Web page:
More specifically, the method begins at step 170. Each port is stepped through with the below-described steps until the port corresponding to the power over Ethernet device causing the over-usage problem is identified. At step 174 it is determined whether the port is allocated a default value, corresponding to one of the IEEE values, or whether the port is allocated a user-specified value. If the port has a default value corresponding to one of the IEEE values then it is not likely the cause of an over-usage problem, which indicated a step 176, and processing returns at step 174 for the next port. However, if the port is not allocated a default value, or all remaining ports are allocated default values, then this indicates the port is potentially associated with the over-usage problem and power is temporarily removed from that port, as indicated at step 178. At step 180 a determination is made whether there is a significant change in the overall power usage. If so, this indicates that the power over Ethernet device associated with that port is likely the problem and power is temporarily terminated to that device, as indicated at step 182. However, if at step 178 no significant change in the overall usage is measured, this indicates that this port is not likely the problem and processing continues at the next port back at step 172. It is noted that when referring to a significant change, it is meant to refer to a change in overall power usage greater than the allocated power limit for that particular device. Step 184 may also involve returning power to the Ethernet device for which power was temporarily terminated; however, in one example, power remains terminated until the port causing the problem is identified. The method concludes at step 186.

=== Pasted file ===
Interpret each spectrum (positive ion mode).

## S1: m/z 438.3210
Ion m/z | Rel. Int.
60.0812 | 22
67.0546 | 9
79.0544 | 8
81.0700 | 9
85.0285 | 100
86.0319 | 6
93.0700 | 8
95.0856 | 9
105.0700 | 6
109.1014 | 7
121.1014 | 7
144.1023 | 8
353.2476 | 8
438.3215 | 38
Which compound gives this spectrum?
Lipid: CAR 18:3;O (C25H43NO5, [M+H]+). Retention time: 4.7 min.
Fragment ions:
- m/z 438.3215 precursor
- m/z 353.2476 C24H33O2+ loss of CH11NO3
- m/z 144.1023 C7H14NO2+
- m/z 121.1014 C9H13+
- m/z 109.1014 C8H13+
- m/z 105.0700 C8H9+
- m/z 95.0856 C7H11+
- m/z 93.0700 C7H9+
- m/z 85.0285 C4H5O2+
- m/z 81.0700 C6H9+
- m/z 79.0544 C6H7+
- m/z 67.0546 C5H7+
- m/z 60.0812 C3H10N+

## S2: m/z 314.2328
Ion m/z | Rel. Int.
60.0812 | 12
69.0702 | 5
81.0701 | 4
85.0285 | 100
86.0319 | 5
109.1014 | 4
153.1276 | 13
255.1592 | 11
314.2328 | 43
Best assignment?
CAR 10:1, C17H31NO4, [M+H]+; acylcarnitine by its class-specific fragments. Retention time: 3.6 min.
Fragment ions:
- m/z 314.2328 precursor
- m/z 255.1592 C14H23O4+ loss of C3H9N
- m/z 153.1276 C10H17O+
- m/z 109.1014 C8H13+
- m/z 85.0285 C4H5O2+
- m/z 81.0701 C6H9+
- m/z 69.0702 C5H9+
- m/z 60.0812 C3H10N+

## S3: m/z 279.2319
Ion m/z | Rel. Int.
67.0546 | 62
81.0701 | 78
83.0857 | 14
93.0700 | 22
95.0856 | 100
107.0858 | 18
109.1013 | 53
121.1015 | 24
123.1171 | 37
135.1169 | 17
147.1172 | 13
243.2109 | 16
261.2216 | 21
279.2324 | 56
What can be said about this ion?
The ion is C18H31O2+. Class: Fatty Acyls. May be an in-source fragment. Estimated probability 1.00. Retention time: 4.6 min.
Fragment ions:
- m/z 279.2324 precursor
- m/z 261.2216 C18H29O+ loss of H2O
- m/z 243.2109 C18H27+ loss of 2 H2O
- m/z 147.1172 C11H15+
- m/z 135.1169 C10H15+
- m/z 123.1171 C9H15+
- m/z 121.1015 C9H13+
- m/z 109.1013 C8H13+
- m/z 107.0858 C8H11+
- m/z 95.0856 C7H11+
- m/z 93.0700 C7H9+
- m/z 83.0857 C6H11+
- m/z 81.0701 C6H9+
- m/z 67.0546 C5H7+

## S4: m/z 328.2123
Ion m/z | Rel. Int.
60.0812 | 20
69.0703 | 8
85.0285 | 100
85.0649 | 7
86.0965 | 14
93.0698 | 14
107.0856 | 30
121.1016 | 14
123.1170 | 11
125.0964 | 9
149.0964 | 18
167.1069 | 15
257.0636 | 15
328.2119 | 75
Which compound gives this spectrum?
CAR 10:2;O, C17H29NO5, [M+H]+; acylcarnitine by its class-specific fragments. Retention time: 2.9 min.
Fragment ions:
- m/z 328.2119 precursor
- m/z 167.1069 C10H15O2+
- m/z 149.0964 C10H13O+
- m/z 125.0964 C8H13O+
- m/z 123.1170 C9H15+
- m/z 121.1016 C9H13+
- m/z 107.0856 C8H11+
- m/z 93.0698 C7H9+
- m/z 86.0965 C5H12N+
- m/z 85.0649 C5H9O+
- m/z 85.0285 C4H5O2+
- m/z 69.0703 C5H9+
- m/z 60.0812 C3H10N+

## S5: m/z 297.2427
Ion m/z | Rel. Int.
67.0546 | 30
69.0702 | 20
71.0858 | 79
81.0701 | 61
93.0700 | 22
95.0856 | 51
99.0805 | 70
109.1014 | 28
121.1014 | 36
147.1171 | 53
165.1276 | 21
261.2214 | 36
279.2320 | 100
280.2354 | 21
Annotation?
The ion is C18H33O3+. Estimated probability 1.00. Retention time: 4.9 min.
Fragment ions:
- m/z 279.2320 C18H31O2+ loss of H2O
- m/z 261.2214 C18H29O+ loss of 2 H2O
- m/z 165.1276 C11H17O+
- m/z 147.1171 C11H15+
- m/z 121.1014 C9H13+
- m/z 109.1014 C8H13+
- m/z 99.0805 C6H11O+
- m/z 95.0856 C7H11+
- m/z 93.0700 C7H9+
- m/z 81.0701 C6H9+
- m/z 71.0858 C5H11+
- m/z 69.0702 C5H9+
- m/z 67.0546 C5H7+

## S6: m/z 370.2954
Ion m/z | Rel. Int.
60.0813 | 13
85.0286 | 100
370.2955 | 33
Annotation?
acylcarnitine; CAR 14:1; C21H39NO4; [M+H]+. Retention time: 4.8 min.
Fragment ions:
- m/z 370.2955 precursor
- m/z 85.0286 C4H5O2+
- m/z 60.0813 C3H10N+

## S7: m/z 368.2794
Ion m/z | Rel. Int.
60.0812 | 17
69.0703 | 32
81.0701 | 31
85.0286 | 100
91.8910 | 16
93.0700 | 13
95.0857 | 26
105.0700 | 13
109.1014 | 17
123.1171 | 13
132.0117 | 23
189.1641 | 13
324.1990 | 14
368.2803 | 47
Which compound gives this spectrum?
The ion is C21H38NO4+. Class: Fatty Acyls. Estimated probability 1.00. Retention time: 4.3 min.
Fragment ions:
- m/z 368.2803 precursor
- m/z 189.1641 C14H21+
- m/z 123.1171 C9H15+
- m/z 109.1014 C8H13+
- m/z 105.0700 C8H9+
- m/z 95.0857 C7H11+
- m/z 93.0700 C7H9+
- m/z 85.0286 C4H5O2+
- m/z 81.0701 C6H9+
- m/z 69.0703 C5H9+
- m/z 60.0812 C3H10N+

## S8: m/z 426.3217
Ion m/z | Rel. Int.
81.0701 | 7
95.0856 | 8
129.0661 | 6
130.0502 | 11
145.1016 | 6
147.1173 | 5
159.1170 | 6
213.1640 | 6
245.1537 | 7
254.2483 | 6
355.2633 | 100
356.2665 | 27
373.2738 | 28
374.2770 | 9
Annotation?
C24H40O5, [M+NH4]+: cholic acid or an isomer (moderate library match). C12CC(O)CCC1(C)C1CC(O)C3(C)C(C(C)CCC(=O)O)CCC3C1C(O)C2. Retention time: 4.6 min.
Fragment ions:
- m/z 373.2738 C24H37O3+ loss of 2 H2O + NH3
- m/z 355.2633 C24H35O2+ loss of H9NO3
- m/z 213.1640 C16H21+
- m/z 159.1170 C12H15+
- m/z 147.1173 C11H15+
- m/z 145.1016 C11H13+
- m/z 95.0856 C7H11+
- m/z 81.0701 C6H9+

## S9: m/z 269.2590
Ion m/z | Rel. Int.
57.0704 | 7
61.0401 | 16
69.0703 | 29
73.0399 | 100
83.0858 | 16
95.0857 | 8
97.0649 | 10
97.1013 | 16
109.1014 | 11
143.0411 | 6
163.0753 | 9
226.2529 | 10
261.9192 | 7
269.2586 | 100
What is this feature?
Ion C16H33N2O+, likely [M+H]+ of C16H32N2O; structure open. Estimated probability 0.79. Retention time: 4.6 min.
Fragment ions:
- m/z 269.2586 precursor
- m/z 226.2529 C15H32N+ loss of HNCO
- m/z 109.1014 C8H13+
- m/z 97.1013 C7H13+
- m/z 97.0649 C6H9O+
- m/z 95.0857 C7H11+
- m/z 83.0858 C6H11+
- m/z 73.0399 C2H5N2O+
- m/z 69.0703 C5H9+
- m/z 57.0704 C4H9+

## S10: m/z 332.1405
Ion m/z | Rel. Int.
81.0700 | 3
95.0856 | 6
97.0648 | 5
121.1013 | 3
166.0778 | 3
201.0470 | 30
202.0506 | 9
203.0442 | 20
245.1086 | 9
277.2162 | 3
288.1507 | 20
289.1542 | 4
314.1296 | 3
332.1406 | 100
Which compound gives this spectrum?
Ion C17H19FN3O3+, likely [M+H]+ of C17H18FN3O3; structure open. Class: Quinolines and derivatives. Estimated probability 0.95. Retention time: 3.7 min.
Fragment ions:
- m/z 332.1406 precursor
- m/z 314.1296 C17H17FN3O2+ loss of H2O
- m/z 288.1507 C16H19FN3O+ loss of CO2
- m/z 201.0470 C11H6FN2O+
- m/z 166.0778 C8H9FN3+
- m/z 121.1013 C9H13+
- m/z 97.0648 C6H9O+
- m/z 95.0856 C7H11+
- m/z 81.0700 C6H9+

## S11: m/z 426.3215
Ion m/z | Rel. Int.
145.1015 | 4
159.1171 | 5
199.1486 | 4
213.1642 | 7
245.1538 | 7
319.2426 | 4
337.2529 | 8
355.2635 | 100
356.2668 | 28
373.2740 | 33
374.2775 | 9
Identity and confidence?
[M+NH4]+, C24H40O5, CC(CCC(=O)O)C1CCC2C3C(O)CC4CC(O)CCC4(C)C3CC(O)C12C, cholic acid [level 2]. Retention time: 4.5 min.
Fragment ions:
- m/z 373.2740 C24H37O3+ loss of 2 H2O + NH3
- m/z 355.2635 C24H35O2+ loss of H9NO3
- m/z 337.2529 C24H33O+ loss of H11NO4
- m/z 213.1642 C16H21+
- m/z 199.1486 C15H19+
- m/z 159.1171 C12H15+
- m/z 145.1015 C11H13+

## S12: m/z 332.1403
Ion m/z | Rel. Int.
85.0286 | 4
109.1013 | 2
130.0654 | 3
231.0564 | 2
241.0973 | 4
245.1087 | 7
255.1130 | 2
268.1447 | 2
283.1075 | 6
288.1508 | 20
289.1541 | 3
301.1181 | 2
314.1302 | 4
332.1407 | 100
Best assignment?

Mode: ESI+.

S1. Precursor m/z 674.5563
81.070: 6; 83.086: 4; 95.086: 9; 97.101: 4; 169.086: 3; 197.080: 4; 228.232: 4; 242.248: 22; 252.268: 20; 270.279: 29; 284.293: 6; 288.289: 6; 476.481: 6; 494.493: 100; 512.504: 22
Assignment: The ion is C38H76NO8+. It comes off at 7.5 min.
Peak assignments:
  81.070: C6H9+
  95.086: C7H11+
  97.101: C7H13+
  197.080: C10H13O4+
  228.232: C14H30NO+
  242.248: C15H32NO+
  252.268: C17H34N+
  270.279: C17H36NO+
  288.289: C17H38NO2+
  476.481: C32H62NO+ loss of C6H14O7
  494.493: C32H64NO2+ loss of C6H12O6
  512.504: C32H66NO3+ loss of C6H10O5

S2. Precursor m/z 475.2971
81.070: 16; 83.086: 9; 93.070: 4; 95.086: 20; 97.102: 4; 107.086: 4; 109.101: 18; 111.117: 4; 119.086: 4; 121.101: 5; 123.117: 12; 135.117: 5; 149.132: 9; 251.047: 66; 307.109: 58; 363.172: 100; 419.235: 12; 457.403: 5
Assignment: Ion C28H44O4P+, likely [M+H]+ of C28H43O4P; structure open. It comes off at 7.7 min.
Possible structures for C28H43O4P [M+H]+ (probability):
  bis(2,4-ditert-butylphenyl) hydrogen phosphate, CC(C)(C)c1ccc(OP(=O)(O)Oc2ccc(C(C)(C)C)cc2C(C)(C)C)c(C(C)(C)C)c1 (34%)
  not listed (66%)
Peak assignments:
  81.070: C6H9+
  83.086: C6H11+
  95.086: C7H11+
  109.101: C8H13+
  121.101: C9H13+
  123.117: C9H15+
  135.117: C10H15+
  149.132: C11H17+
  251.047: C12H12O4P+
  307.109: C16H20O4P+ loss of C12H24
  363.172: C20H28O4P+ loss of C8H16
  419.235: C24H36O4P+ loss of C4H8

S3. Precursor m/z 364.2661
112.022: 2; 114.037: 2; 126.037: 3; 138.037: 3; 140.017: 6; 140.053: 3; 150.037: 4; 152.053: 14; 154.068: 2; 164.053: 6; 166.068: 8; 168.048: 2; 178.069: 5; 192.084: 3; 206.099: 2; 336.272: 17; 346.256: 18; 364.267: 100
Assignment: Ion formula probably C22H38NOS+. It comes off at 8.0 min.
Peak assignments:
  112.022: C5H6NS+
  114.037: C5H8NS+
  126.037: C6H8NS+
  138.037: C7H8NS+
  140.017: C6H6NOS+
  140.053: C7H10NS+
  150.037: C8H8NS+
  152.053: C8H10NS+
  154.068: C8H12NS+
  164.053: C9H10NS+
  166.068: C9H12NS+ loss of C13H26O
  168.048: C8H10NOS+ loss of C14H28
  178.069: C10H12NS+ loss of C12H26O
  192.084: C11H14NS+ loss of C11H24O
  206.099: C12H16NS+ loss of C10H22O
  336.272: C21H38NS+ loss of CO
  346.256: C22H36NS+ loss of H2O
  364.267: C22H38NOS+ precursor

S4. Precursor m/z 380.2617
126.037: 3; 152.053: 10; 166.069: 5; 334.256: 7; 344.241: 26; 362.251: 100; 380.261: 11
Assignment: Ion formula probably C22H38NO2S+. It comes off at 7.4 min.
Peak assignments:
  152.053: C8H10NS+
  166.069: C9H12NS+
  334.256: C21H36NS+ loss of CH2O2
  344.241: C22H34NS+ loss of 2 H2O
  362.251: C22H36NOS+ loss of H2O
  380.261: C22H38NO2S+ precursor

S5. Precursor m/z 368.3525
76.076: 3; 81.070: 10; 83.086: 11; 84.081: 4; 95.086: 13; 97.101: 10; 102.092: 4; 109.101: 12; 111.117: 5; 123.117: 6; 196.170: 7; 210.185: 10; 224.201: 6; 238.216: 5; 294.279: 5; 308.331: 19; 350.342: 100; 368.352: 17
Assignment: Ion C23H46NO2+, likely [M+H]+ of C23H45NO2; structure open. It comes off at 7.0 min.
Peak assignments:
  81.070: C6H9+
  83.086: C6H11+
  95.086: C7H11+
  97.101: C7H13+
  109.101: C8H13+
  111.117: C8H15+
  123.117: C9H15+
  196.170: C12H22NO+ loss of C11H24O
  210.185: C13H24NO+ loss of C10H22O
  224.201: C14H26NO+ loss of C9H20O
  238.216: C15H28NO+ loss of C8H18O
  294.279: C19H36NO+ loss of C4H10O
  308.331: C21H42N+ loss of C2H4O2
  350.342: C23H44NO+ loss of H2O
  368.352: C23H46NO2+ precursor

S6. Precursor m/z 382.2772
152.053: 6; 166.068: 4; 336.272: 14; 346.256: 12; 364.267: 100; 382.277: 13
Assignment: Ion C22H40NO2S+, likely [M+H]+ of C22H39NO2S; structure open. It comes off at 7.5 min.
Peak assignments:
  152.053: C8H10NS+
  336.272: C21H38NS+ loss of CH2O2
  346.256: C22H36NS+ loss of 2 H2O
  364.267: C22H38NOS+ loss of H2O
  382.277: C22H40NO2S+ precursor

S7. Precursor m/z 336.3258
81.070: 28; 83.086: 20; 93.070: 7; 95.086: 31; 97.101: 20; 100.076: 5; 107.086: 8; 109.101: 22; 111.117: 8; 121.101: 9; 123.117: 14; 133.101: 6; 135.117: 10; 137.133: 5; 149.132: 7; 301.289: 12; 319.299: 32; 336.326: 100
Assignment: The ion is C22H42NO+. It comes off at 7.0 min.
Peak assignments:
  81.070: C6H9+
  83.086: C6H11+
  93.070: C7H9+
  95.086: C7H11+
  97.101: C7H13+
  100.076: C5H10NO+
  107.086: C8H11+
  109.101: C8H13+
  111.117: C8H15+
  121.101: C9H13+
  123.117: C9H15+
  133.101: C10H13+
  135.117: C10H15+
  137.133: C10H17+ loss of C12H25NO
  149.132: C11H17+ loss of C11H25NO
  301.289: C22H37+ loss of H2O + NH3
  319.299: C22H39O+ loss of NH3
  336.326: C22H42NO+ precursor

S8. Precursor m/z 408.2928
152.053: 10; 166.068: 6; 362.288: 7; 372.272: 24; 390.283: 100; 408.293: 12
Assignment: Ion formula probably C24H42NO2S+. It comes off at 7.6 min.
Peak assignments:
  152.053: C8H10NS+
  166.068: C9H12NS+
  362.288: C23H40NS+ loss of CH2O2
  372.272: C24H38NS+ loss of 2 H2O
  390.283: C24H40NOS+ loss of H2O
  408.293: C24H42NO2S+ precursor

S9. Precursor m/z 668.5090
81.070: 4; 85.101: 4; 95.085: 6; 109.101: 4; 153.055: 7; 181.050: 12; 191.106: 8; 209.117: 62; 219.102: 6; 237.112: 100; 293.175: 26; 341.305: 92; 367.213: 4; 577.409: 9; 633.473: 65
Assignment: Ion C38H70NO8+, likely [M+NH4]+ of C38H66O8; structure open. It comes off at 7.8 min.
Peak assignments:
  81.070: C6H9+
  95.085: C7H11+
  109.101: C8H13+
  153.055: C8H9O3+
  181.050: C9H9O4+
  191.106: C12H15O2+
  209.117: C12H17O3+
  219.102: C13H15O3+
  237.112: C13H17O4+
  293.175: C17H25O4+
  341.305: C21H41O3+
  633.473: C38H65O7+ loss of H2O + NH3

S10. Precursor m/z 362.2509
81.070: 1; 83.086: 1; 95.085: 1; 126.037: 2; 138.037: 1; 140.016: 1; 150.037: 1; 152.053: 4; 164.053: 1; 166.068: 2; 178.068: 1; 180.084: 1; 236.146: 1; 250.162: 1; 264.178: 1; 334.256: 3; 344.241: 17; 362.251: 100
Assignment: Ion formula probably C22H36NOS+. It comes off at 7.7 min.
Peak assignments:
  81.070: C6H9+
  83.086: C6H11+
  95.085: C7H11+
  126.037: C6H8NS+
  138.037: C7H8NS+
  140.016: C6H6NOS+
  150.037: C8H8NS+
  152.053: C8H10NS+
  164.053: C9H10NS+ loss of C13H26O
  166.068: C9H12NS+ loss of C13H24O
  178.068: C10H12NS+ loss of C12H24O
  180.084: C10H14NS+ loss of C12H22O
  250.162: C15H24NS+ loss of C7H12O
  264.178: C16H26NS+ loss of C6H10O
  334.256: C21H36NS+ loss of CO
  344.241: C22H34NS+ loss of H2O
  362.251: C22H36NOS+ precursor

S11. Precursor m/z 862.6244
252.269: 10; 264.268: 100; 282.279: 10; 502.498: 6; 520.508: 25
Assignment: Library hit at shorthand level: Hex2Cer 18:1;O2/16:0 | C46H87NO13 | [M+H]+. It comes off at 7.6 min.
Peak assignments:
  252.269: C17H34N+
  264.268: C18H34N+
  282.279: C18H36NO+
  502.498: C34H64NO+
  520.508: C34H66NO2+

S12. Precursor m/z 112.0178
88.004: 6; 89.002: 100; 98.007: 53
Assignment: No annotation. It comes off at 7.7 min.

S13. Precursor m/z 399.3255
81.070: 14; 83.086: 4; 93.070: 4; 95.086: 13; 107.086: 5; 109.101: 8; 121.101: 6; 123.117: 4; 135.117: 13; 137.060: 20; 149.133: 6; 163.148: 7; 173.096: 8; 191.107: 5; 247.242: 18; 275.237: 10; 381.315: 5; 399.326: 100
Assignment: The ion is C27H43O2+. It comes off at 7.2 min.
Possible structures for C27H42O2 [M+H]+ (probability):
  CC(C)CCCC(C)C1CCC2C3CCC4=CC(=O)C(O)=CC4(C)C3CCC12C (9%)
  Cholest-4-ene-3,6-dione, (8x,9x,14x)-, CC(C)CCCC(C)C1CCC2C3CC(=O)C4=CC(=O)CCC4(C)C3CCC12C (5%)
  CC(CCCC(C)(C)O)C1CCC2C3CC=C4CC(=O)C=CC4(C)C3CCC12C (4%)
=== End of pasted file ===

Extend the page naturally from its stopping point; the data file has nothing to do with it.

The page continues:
Although the present invention and its advantages have been described in detail, it should be understood that various changes, substitutions, and alterations can be made therein without departing from the spirit and scope of the invention as defined by the appended claims.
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|Citing Patent||Filing date||Publication date||Applicant||Title|
|US8321695 *||Apr 19, 2010||Nov 27, 2012||Broadcom Corporation||System and method for physical layer device enabled power over ethernet processing|
|US8533502||Oct 15, 2012||Sep 10, 2013||Broadcom Corporation||System and method for physical layer device enabled power over Ethernet processing|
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|U.S. Classification||713/310, 713/300, 713/320|
|International Classification||G06F1/32, G06F1/00|
|Cooperative Classification||Y10T307/438, G06F1/3215, G06F1/325, Y02B60/1282, G06F1/3287, G06F1/3203|
|European Classification||G06F1/32P, G06F1/32P5P, G06F1/32P5S, G06F1/32P1C|
|Aug 15, 2008||AS||Assignment|
Owner name: CISCO TECHNOLOGY, INC., CALIFORNIA
Free format text: ASSIGNMENT OF ASSIGNORS INTEREST;ASSIGNORS:RANDALL, ANTHONY L.;MARSHALL, ROBERT A.;NEAL, RACHEL C.;REEL/FRAME:021394/0779
Effective date: 20050104
|Jun 22, 2015||FPAY||Fee payment|
Year of fee payment: 4